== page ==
Google faces several significant issues in the year ahead. The shift toward mobile devices continues to present a challenge, but Google appears to be handling the transition well. Its mobile ad revenue looks healthy.
Android security continues to be a game of herding cats. With the help of its partners, perhaps 2016 will bring more willingness to keep Android devices patched.
Android's legality will also come up as Oracle continues its fight to receive compensation for what it claims is the unlawful use of its Java APIs. And Google's antitrust battles in Europe will continue.
Google is expected to make a censored version of Google Play available in China, after having withdrawn from the country in 2010 following a cyberattack that originated from within the country. Market access, it seems, makes censorship more palatable.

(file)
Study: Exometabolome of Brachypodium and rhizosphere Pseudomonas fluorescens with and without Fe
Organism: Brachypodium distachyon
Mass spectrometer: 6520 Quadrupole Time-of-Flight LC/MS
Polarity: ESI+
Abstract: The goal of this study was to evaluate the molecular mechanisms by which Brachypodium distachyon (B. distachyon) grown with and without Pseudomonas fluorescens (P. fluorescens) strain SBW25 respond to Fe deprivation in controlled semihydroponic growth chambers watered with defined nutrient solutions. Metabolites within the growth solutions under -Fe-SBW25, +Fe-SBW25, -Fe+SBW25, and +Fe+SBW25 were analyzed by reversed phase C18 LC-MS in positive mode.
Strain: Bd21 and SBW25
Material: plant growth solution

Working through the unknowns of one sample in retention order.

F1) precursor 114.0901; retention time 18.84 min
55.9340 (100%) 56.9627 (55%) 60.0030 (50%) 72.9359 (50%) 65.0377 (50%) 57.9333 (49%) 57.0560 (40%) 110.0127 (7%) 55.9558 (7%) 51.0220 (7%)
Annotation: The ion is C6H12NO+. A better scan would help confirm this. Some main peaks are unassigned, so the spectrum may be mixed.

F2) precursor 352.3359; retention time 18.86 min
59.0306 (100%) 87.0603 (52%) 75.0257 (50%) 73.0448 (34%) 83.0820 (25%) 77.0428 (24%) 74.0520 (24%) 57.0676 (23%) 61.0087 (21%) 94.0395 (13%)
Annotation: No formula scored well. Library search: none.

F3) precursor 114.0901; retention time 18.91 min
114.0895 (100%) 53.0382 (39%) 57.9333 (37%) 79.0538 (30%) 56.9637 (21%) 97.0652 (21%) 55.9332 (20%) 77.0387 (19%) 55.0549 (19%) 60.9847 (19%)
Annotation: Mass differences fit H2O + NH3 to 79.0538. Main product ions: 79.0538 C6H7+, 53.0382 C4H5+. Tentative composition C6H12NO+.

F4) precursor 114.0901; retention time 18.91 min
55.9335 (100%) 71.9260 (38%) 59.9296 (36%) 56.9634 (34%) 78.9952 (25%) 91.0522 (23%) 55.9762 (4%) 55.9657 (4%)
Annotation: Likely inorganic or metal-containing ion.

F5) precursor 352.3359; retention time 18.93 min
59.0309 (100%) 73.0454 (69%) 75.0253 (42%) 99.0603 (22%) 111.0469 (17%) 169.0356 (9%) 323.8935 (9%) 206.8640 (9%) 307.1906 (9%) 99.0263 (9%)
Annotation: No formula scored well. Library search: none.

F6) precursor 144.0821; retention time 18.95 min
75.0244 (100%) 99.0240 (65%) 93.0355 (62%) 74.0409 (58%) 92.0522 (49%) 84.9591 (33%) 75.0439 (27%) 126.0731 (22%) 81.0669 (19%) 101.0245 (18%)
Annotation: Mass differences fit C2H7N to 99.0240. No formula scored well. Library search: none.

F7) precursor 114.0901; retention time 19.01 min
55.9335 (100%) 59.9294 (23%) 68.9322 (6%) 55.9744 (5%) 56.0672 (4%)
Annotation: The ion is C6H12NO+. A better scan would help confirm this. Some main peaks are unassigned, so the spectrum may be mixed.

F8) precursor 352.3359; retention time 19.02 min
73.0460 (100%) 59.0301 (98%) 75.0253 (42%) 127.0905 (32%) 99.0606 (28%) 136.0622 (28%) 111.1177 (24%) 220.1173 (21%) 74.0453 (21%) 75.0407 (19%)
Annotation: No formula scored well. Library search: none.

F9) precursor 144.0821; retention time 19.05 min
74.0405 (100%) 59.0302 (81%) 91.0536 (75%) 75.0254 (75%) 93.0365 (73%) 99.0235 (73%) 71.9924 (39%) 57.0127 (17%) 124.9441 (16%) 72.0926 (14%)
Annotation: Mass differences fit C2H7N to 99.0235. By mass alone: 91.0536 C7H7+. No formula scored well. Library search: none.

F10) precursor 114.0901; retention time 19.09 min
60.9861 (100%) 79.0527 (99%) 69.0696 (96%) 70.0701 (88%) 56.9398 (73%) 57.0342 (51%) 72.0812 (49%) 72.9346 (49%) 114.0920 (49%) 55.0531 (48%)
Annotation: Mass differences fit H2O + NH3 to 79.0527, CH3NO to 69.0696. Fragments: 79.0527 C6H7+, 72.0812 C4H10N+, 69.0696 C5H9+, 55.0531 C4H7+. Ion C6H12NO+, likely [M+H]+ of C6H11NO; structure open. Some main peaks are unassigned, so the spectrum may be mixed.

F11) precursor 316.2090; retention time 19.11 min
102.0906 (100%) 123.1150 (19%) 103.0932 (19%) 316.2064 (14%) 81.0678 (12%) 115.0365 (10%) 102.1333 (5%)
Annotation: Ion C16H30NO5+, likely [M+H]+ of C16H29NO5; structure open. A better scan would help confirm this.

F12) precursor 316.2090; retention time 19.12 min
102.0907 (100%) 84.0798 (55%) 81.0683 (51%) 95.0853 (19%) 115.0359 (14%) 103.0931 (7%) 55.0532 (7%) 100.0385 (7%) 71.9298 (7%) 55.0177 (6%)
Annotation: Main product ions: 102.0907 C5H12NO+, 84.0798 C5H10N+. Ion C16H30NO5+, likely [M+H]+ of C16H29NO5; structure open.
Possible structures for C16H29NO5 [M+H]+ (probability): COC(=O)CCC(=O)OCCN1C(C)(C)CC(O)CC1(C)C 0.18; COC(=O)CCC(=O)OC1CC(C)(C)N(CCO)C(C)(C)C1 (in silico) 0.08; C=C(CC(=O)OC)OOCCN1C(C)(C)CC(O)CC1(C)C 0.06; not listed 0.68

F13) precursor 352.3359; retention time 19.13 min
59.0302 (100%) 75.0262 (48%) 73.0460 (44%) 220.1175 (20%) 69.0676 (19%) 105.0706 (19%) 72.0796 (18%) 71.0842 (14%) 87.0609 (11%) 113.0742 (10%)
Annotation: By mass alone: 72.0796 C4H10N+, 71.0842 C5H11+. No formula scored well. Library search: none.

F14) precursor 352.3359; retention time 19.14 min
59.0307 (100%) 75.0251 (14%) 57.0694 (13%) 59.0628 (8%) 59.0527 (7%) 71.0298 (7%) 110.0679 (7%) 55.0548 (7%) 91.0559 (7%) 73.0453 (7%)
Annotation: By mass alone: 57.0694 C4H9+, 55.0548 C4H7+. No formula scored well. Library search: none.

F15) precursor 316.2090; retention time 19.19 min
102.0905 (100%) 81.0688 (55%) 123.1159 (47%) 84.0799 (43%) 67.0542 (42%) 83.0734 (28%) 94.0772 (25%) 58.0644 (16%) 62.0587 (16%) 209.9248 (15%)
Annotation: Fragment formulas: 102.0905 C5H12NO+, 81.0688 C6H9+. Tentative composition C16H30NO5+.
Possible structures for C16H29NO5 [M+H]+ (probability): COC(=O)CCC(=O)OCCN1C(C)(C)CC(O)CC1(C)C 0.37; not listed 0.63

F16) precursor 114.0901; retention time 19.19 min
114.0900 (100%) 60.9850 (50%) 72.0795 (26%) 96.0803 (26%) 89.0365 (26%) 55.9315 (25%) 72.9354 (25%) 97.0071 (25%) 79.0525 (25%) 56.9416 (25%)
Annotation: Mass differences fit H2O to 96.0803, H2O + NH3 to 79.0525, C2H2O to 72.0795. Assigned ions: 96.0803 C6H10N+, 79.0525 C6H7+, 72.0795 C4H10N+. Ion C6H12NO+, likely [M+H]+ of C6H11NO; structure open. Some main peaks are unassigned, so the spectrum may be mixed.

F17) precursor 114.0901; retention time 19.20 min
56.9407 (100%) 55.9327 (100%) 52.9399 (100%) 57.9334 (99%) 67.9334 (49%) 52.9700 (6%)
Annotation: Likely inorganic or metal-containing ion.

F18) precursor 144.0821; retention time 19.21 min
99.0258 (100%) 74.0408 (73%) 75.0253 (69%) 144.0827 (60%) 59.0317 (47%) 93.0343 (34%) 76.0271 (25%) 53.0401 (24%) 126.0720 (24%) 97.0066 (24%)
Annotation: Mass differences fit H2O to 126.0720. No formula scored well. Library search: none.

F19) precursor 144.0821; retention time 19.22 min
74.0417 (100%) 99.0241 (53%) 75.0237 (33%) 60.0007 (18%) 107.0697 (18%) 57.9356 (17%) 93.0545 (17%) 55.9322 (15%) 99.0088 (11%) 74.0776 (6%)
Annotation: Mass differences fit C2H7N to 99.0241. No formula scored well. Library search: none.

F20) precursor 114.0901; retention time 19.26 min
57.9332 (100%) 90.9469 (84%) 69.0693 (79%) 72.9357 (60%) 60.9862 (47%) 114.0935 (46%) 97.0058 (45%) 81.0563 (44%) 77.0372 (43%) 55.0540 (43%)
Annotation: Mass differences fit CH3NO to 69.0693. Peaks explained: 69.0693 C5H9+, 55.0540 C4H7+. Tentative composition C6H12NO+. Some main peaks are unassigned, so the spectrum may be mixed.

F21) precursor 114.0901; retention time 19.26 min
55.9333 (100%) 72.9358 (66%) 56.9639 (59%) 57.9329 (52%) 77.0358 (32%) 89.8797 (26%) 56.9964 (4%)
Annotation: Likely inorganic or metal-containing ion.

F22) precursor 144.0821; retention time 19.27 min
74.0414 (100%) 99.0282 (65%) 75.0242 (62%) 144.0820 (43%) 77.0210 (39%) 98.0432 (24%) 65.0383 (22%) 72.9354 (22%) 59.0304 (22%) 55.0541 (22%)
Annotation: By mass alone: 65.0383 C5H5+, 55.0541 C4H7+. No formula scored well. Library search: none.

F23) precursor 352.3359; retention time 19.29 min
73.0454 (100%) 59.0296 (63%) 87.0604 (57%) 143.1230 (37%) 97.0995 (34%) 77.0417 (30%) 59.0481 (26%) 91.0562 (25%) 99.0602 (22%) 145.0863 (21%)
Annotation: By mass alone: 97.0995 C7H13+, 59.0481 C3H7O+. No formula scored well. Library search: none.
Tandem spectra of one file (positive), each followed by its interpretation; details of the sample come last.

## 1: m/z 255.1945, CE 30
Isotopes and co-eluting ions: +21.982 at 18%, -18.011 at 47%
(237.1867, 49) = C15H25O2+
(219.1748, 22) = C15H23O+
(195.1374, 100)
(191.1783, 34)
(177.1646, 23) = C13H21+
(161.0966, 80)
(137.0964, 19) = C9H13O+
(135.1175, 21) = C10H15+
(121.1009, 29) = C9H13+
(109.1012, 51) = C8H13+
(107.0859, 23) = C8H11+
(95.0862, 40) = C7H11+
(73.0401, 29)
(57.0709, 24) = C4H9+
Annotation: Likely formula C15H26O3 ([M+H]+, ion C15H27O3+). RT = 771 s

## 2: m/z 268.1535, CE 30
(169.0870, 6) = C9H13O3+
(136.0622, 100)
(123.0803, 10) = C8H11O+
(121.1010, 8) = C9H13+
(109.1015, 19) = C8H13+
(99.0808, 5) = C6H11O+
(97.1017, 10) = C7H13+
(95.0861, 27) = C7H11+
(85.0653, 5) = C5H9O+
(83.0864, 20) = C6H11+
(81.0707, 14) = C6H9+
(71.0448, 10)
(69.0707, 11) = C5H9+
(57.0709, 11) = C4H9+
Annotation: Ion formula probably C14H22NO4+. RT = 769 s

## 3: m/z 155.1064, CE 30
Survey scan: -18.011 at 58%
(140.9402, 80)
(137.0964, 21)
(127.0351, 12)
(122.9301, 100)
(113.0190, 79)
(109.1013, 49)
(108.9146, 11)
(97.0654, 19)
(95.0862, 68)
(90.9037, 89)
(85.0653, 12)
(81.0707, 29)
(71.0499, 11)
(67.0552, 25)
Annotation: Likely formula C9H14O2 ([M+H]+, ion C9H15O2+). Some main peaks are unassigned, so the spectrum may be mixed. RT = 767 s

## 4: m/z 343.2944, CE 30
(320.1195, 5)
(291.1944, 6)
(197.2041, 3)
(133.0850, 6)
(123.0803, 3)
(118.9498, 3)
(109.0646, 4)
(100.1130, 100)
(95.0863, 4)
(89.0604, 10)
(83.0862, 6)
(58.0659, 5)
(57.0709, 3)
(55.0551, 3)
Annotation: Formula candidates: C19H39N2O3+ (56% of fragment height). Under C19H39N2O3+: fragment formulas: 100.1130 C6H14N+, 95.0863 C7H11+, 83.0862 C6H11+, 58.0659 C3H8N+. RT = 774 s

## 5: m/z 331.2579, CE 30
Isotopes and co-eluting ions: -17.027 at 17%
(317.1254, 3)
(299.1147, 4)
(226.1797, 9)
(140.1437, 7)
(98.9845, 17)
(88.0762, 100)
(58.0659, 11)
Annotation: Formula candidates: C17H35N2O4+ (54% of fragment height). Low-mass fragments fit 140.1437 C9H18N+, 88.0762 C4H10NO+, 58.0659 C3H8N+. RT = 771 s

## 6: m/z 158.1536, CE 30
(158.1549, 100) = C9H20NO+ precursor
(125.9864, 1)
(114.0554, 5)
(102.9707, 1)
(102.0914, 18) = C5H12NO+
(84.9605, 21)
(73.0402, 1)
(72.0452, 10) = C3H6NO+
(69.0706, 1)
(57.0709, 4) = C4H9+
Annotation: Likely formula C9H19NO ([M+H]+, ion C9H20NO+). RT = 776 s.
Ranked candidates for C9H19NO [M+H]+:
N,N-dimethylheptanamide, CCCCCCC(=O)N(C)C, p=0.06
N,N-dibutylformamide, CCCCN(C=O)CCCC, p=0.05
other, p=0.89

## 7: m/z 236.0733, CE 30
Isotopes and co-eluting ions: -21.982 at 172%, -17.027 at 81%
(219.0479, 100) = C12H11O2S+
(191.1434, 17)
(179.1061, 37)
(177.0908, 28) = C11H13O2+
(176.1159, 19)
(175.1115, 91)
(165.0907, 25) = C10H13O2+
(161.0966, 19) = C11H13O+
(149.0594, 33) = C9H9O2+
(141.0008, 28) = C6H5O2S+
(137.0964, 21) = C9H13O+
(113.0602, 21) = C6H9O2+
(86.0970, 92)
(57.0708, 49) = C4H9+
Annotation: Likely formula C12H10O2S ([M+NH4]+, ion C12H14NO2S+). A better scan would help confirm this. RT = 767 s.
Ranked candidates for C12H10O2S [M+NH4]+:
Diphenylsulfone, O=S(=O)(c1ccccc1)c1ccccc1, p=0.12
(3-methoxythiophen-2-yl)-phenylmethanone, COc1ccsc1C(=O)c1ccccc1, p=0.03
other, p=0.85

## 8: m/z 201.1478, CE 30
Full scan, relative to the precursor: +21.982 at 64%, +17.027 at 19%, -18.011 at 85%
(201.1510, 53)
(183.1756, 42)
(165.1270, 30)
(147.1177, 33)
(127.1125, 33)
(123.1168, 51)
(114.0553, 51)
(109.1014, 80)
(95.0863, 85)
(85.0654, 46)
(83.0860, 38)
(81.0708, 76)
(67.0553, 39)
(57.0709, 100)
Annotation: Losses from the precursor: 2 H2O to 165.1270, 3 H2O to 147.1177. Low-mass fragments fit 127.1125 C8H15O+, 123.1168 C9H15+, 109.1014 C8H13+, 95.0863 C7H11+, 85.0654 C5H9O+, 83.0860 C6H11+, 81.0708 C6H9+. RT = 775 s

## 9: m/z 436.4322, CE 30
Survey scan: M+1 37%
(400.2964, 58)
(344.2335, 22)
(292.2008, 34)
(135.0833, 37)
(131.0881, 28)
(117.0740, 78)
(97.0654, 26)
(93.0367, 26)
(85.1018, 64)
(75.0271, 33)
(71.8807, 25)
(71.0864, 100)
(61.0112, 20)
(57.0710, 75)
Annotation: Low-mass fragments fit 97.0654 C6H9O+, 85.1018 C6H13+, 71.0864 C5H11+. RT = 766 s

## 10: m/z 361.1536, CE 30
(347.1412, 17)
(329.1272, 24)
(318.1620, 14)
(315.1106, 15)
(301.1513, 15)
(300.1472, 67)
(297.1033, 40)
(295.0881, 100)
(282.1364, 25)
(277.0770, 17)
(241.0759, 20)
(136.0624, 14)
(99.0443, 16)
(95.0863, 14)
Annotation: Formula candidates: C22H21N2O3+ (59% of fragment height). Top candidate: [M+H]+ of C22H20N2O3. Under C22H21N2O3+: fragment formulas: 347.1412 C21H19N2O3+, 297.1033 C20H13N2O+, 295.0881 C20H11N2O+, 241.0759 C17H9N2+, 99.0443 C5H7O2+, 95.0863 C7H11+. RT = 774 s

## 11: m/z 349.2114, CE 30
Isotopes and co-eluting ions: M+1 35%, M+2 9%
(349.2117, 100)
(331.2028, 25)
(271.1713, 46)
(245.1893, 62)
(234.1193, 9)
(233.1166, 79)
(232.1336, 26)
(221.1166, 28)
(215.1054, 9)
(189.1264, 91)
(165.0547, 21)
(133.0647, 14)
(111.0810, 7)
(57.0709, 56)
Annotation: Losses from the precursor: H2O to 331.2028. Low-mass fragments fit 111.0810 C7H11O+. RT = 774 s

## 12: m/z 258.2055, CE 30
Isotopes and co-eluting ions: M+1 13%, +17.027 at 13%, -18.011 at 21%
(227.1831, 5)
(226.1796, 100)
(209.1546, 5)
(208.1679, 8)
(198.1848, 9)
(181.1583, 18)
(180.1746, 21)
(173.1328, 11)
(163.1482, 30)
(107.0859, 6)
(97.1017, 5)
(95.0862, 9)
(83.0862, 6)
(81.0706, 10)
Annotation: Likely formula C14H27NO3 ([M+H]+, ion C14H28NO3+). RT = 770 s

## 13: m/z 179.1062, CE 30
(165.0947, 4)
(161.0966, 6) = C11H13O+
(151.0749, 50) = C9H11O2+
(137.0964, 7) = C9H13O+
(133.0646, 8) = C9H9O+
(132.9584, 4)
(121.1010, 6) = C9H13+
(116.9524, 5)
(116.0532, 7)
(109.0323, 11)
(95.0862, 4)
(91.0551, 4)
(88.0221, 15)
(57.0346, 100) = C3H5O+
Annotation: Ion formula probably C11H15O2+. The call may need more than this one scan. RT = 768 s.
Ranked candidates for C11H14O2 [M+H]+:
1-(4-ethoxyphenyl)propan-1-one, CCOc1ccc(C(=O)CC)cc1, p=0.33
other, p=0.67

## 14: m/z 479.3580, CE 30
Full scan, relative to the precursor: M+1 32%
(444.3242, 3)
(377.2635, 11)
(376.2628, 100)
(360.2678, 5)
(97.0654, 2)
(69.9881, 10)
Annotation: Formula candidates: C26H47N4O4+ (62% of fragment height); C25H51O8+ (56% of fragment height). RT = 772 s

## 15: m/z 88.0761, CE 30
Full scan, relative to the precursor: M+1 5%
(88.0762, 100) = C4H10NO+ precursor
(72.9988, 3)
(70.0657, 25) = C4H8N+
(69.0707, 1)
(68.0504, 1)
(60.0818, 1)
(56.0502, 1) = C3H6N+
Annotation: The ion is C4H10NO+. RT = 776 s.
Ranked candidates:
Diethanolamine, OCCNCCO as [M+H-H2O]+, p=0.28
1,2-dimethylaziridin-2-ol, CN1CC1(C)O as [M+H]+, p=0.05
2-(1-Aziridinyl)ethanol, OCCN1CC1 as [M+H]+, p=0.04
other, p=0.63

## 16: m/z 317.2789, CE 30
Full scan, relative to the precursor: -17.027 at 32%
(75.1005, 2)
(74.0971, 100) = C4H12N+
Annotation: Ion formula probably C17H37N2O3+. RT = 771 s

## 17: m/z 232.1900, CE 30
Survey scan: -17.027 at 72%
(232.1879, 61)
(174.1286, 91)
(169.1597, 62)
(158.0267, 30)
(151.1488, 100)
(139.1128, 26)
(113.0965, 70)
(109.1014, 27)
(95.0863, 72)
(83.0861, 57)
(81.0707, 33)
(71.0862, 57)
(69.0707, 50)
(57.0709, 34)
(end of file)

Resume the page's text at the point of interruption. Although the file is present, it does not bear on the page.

The company is also rethinking how it delivers mobile apps. Google is working on streaming native mobile apps, which would make them function more like websites. Users will be able to click on a link in Google Search to start using an app immediately, without installing it first. Microsoft is said to be working on something similar for Windows.
This could be a huge change in the delivery model for apps, not to mention the business model for developers. Streaming has become commonplace for music and video content. Software could be next. It might help Google compete more effectively against Apple and iOS. But it's hard to know how such a shift will be received and the extent to which developers will want to participate.
Tensions between the major platform companies could make life more difficult for everyone. Between Amazon's decision to stop selling Apple TV and Google Chromecast and the wagon-circling behavior of Apple and Microsoft, Google may feel the need to erect platform barriers of its own.
It will be interesting to see how Alphabet's other subsidiaries perform, now that they're separate from Google and need to earn their keep.